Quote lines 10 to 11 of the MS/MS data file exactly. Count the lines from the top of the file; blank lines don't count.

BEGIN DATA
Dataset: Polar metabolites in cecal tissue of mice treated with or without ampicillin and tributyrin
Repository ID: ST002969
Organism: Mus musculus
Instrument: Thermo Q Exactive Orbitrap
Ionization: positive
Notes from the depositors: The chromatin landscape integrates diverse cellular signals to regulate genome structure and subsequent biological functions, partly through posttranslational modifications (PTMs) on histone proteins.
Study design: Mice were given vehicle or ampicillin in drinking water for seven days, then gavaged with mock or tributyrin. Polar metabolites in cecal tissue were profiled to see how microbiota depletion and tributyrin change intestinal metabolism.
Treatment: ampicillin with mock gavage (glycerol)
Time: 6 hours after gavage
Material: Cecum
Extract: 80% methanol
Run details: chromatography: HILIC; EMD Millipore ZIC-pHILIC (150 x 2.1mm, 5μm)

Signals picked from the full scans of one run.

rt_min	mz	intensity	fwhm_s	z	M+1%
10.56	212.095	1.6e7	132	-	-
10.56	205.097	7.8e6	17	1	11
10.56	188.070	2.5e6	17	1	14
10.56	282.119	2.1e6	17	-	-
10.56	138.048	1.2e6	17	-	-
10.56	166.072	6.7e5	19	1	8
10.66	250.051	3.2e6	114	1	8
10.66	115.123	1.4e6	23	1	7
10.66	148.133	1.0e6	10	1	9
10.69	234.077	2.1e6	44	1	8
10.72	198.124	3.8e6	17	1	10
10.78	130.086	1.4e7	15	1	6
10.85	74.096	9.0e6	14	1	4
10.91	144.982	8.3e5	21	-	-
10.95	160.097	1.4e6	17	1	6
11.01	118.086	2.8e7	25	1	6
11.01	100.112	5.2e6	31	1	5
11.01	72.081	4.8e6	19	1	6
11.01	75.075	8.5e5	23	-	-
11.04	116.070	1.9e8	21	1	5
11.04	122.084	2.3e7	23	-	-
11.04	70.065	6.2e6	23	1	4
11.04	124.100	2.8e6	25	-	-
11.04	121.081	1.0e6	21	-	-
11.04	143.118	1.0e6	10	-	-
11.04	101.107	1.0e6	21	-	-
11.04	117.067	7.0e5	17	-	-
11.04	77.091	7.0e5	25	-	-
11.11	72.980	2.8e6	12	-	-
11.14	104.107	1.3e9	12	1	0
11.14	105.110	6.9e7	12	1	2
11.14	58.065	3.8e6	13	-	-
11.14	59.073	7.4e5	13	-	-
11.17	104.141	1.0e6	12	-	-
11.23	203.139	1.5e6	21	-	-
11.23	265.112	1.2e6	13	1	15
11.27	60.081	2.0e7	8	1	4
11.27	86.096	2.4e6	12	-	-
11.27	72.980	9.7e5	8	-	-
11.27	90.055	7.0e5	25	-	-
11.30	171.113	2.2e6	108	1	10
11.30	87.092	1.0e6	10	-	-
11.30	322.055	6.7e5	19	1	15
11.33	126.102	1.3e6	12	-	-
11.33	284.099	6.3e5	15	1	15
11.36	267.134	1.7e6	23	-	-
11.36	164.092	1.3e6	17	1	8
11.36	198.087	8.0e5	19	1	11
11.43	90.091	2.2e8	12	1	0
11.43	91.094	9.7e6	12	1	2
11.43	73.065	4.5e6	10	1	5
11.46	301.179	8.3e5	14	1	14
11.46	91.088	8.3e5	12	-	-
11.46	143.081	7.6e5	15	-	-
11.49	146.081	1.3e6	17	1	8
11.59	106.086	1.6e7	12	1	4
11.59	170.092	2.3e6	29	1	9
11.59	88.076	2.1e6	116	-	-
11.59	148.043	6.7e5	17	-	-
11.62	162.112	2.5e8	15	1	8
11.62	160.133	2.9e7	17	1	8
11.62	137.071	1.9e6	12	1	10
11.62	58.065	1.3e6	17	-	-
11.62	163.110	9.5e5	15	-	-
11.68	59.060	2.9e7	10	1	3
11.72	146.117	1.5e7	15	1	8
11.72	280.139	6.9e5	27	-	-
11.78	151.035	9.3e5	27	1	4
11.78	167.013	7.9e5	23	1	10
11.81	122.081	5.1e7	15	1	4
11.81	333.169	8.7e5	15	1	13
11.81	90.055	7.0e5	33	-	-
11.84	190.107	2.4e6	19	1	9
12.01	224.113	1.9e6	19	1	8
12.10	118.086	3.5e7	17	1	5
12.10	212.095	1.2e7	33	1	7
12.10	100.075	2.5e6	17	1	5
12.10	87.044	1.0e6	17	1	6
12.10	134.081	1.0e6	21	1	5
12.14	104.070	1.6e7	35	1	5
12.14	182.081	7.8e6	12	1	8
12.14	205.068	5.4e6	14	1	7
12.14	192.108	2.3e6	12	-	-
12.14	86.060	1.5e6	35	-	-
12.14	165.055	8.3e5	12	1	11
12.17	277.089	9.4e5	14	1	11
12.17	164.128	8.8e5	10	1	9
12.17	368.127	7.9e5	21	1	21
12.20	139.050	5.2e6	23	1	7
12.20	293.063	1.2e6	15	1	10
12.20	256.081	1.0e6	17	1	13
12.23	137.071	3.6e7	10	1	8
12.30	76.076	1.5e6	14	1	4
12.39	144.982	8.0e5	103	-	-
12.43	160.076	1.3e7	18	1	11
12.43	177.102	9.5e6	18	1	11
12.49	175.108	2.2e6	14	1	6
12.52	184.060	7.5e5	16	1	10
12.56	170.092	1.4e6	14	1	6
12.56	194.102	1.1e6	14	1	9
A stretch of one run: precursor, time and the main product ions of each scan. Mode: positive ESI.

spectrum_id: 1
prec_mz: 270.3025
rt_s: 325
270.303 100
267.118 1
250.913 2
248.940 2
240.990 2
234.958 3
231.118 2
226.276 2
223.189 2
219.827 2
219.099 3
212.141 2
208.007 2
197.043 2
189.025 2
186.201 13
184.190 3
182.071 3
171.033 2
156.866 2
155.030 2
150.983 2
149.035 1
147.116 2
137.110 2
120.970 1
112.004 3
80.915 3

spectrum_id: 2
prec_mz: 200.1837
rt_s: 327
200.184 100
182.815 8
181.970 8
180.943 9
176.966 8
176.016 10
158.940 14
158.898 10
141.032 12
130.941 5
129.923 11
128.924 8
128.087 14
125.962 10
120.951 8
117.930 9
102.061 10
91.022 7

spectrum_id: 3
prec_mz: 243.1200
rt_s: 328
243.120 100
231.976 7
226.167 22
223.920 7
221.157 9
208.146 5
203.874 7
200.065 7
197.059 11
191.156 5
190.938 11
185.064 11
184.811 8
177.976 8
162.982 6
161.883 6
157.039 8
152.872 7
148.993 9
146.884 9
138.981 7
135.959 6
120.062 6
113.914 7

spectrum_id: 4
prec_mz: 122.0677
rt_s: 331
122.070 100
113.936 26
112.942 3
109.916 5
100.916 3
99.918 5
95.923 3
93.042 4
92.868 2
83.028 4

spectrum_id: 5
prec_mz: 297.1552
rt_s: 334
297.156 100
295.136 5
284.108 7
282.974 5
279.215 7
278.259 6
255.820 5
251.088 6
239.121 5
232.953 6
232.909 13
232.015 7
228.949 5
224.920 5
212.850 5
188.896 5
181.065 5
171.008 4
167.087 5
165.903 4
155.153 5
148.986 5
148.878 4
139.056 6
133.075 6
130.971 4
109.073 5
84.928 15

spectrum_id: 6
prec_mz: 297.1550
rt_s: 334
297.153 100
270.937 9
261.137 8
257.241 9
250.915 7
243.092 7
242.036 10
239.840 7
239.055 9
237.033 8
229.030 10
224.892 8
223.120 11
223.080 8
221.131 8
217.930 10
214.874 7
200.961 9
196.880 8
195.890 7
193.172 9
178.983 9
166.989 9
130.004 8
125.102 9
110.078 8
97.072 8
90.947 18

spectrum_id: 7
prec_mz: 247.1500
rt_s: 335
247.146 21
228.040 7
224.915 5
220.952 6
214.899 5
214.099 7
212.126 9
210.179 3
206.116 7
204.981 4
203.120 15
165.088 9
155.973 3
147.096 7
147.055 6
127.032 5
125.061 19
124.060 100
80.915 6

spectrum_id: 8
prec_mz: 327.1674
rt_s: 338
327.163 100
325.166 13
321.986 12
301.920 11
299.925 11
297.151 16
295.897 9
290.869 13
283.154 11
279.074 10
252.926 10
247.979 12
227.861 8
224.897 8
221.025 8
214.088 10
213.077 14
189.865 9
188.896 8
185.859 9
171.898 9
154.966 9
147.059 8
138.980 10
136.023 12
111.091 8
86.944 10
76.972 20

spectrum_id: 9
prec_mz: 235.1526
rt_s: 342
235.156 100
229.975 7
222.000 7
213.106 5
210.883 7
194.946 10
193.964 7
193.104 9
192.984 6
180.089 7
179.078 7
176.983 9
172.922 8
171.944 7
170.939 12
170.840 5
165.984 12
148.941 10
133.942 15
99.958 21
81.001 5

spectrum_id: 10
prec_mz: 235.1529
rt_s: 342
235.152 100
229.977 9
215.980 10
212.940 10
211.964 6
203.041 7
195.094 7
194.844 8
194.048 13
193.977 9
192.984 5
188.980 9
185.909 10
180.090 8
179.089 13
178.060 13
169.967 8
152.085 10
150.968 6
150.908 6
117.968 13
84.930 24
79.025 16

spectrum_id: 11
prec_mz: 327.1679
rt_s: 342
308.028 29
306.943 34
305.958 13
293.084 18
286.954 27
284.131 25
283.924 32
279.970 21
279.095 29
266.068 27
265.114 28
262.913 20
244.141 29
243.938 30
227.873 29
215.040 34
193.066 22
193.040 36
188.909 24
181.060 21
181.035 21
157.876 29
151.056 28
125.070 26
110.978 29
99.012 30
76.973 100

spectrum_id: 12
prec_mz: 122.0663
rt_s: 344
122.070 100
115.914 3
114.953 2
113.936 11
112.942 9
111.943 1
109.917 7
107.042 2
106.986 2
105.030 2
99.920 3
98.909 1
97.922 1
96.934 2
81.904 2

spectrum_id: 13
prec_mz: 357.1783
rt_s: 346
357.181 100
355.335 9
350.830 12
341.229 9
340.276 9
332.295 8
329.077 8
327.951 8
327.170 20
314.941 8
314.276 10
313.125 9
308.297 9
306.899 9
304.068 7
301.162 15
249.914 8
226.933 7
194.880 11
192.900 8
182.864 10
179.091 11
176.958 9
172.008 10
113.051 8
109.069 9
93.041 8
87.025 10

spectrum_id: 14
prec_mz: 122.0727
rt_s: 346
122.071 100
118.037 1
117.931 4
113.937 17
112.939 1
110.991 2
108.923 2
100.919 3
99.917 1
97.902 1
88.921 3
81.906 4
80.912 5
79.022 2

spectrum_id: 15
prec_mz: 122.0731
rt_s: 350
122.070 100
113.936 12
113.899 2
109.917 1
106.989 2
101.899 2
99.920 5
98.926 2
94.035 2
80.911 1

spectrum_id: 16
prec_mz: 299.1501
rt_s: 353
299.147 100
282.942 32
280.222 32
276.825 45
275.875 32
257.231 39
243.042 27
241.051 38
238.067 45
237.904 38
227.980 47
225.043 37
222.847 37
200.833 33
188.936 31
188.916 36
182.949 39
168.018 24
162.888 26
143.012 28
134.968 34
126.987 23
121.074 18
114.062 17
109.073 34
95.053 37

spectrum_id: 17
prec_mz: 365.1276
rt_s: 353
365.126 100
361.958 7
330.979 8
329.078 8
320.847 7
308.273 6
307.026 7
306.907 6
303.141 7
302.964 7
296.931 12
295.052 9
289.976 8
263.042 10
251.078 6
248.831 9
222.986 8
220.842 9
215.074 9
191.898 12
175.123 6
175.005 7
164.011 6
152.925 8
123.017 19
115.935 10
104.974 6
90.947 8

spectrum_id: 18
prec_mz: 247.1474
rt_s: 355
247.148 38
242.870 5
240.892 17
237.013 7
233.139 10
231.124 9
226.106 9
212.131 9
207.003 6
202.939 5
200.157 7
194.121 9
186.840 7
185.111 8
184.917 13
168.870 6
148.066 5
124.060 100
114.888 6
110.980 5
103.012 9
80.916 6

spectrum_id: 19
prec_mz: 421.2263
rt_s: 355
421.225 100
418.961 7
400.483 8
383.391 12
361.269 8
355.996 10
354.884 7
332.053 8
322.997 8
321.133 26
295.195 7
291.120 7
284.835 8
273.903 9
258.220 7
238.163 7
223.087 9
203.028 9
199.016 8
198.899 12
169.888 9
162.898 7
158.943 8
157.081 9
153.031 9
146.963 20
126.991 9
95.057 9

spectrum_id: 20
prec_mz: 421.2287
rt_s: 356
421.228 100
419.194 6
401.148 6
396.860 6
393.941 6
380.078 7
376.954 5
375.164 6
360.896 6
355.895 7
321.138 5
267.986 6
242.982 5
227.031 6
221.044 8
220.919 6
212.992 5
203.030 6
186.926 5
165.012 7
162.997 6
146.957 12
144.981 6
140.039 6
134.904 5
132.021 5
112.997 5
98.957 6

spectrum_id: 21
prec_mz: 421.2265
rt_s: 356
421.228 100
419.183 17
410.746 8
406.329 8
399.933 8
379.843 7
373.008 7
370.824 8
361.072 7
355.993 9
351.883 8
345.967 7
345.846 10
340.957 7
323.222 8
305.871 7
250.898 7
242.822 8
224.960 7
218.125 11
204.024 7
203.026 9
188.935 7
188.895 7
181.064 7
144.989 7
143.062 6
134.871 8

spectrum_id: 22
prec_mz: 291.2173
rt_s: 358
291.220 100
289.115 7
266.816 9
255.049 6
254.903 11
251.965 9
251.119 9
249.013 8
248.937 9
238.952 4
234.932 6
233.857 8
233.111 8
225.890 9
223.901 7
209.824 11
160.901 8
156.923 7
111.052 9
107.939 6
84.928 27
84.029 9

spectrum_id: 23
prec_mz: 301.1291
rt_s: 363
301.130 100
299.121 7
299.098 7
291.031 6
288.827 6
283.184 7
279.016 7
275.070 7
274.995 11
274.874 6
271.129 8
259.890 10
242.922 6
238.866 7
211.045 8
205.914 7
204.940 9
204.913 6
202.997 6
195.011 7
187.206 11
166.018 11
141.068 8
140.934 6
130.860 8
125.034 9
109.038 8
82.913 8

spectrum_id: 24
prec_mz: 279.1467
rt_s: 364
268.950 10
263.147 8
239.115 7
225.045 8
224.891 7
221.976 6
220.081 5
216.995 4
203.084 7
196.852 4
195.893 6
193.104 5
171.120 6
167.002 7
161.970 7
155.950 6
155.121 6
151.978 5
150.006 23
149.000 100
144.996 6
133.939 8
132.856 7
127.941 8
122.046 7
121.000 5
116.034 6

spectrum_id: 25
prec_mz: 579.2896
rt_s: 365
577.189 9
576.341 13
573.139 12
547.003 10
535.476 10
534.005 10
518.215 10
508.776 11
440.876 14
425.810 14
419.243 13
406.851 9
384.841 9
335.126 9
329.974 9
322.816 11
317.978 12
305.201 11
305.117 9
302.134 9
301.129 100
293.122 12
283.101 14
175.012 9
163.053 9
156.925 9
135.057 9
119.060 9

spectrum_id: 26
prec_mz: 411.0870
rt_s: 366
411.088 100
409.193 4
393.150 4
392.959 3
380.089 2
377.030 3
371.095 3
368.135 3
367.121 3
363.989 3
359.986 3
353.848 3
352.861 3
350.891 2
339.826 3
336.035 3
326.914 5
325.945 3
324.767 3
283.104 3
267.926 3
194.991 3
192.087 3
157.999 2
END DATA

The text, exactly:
Material: Cecum
Extract: 80% methanol